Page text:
The hundreds of patient advocates who visited their Members of Congress at this year’s National Unity Conference sent Congress a strong message:
We need the CARERS Act!
And now, with the bill’s introduction this afternoon at a press conference coordinated by ASA staff, CARERS is becoming a reality. There is no way we could have done all of this without the support of members like you.
So how can you help pass CARERS?
Here's 3 Simple Things You Can Do Right Now
Donate to ASA.
Share our messages on social media.
If You Don’t Think Jeff Sessions is a Threat You’re Not Paying Attention - Americans for Safe Access
On Monday, a letter from Attorney General Jeff Sessions that highlights his opposition to medical cannabis became public. While the Administration had previously given somewhat vague statements about their intentions relating to medical cannabis, this letter provides clear cut opposition to appropriations riders that prevent the Department of Justice from expending funds against medical cannabis activities. The letter requested that leaders of congress not restrict the Department of Justice’s funding in the prosecution of state medical cannabis laws.
Dozens of medical cannabis patients and industry advocates gathered this morning in front of the courthouse in Baltimore, Maryland to protest further delays to the state’s medical cannabis program. The potential delays came from a restraining order issued by a Circuit Court Judge, preventing the Maryland Medical Cannabis Commission (MMCC) from awarding any further licenses. The restraining order was initiated as a result of allegations by a company not awarded a contract that the MMCC discriminated against minority-owned businesses. To date, the commission has only issued one license to a medical cannabis business.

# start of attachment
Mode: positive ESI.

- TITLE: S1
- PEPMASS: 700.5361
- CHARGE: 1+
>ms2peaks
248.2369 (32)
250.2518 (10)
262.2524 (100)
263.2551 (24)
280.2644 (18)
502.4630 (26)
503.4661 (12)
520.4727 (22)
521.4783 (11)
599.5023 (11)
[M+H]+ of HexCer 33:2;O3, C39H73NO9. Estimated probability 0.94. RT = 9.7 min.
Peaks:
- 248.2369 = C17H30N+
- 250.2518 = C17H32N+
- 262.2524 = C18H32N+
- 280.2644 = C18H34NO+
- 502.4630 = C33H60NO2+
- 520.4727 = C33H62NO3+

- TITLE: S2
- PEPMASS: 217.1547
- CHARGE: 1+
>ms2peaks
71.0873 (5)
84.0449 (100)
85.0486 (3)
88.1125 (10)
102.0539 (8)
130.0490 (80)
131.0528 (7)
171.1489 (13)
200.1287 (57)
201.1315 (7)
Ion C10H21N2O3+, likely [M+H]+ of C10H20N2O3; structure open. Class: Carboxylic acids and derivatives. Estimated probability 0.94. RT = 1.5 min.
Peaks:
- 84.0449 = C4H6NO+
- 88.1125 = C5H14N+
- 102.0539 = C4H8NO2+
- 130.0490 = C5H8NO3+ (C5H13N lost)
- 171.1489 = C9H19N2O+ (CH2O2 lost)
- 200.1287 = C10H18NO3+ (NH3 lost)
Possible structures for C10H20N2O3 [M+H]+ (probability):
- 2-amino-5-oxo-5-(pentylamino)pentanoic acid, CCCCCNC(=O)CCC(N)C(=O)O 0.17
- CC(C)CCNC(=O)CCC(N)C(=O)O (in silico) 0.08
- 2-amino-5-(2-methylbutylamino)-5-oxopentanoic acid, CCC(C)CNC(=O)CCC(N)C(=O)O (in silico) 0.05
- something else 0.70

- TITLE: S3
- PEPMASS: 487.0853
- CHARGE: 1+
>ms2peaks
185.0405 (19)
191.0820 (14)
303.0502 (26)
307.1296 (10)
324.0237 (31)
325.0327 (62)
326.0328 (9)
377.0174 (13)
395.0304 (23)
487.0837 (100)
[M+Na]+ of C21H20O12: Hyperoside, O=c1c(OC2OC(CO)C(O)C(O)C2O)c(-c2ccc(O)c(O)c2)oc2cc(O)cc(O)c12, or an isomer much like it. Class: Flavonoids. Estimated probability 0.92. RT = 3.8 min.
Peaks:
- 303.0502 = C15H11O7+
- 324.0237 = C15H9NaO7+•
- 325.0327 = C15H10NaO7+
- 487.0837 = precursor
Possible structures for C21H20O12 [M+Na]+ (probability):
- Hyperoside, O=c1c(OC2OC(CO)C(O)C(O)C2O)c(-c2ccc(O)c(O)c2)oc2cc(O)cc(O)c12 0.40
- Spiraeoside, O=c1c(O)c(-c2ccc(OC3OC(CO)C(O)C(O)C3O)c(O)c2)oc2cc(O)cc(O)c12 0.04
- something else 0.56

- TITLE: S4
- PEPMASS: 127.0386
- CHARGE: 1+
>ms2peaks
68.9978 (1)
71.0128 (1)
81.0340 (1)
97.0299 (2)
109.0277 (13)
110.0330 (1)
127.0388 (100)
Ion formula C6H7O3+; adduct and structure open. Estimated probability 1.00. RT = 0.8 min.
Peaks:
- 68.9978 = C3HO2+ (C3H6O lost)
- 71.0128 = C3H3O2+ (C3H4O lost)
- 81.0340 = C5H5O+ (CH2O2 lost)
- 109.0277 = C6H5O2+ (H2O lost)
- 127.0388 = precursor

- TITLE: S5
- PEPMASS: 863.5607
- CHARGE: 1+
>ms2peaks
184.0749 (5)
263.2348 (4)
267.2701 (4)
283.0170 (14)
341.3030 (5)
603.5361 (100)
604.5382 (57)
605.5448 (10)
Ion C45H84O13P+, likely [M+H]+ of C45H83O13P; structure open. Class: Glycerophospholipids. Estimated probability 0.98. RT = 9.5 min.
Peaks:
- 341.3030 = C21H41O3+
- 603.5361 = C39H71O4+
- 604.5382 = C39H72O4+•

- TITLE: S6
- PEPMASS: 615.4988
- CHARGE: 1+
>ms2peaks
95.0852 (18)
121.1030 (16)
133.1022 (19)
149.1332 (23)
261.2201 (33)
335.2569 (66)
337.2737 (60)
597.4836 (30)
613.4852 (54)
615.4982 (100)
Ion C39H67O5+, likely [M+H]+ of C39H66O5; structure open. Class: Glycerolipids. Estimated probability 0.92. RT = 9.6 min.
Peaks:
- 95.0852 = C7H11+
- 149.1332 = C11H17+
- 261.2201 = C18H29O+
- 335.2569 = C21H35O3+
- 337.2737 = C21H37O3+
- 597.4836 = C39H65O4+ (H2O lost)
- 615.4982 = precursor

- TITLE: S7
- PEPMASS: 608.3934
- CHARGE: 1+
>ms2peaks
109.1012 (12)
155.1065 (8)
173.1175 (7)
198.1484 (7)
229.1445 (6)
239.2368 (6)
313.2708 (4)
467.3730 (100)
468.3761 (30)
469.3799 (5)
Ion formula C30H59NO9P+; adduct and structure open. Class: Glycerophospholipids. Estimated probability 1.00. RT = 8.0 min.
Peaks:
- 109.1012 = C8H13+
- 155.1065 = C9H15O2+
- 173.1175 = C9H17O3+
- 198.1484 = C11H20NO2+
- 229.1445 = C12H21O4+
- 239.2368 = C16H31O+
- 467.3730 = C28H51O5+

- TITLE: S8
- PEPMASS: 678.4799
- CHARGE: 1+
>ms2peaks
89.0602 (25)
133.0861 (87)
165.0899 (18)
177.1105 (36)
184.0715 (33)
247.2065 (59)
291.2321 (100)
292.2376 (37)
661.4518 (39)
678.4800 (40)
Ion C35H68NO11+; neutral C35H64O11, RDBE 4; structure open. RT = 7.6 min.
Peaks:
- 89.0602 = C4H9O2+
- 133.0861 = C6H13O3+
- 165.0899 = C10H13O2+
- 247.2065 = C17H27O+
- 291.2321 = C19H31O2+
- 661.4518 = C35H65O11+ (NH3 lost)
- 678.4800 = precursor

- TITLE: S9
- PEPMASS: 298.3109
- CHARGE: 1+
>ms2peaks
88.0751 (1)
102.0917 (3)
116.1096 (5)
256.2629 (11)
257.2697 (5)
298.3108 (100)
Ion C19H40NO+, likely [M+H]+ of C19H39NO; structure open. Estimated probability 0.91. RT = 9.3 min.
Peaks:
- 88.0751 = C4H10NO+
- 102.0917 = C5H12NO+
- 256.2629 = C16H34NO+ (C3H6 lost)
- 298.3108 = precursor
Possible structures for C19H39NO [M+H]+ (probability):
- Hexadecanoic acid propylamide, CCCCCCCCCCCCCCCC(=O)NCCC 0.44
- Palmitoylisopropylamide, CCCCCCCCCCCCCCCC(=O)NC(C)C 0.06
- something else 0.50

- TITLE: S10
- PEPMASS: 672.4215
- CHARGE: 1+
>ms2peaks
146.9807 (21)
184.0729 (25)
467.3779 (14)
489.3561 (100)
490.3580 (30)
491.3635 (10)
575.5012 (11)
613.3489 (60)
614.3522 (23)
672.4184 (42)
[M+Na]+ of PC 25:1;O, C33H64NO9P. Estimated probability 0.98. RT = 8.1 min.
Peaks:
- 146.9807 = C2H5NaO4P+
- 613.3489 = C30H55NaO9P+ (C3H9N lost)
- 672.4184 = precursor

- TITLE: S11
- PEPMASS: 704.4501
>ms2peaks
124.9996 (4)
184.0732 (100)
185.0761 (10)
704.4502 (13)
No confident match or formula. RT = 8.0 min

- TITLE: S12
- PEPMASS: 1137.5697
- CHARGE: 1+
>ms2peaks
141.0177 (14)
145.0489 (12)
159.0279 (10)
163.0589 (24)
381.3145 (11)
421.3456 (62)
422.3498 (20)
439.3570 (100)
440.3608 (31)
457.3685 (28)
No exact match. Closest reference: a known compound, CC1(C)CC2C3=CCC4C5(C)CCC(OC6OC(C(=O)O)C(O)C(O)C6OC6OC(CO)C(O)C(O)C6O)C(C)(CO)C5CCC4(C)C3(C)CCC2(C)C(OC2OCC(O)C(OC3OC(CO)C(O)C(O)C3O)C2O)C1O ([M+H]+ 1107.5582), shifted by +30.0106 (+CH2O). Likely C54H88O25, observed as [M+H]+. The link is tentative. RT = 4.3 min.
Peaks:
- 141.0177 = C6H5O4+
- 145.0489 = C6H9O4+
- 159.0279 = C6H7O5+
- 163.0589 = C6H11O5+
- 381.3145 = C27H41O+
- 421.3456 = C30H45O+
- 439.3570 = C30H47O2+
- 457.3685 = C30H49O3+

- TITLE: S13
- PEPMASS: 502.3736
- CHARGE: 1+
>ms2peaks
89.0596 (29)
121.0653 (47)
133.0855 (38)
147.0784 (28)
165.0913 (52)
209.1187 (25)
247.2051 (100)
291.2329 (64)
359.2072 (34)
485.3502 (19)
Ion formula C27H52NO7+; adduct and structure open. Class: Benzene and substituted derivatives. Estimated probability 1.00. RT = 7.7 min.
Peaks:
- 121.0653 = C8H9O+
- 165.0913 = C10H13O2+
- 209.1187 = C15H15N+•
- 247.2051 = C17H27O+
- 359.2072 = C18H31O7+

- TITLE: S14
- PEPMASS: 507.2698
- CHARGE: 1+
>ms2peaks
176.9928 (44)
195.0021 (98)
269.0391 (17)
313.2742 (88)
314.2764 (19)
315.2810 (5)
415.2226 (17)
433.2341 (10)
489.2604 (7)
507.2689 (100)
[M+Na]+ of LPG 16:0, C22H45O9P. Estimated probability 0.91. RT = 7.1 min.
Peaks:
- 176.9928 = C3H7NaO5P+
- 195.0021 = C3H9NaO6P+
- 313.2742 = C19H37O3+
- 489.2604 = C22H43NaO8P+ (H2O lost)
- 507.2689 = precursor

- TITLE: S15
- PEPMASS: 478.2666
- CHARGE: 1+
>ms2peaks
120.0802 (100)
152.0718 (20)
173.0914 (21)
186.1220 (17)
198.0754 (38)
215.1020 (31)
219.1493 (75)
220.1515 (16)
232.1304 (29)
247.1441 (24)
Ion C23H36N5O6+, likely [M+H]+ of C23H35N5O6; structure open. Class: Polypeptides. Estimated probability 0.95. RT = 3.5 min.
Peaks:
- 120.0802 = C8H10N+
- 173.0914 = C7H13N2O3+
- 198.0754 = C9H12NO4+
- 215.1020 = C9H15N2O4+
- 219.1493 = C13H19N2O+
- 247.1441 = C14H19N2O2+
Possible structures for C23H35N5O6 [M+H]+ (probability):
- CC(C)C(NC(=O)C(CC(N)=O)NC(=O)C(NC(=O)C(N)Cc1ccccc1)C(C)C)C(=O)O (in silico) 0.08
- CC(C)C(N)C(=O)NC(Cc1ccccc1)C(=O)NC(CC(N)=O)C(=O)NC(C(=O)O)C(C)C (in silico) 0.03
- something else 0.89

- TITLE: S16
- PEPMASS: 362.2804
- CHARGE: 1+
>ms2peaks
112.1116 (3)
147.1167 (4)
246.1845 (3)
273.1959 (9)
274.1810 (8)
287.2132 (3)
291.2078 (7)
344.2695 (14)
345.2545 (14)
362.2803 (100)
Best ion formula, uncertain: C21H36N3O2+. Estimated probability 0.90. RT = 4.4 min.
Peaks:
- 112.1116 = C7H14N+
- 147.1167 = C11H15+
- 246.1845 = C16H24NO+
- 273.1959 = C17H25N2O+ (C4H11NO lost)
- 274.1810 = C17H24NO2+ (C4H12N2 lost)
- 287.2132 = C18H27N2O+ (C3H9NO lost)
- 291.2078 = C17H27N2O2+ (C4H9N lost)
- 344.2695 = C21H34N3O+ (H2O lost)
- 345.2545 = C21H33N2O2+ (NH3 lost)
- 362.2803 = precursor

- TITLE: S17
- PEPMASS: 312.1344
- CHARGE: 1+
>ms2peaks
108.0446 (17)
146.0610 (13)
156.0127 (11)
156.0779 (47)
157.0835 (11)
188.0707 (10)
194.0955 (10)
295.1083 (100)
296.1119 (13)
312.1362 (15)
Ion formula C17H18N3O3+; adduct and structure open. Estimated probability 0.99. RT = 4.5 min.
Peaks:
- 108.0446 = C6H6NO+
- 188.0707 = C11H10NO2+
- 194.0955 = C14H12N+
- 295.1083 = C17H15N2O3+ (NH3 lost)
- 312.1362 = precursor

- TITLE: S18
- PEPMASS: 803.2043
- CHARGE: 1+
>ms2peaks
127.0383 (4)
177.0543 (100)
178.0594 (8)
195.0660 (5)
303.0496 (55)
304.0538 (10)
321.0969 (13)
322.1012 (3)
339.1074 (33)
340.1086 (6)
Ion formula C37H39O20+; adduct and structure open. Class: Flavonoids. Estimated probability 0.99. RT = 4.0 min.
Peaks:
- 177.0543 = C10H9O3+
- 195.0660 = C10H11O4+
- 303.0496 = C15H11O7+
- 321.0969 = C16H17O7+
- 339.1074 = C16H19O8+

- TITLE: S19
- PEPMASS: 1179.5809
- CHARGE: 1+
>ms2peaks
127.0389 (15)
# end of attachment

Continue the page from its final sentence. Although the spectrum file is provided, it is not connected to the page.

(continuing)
Approval of the First Medical Cannabis Grow Operation in Maryland Granted to Patient Focused Certified Company - Americans for Safe Access
Maryland regulators issued the first license to grow medical cannabis in Maryland to ForwardGro, a company with a 1-acre greenhouse located in Anne Arundel County. This decision comes more than four years after Maryland first approved a medical cannabis program. ForwardGro is also the first company in Maryland to be certified for cultivation under American for Safe Access’ (ASA) Patient Focused Certification (PFC) program.
A large majority of drug prosecution cases occur on the state level. But when federal prosecutors get involved, the consequences can be much more serious. It’s unclear whether a recent memo issued by the Department of Justice could apply to medical cannabis patients following their state laws.
Trump's Signing Statement Has Left Patients Scratching their Heads: What Does it Mean? - Americans for Safe Access
Last Friday, President Donald Trump signed H.R. 244, the Consolidated Appropriations Act of 2017, into law. This budget bill will fund the government through September 30, 2017. Included in the appropriations bill was language that prohibits the Department of Justice from using funds to limit the implementation of state medical cannabis programs.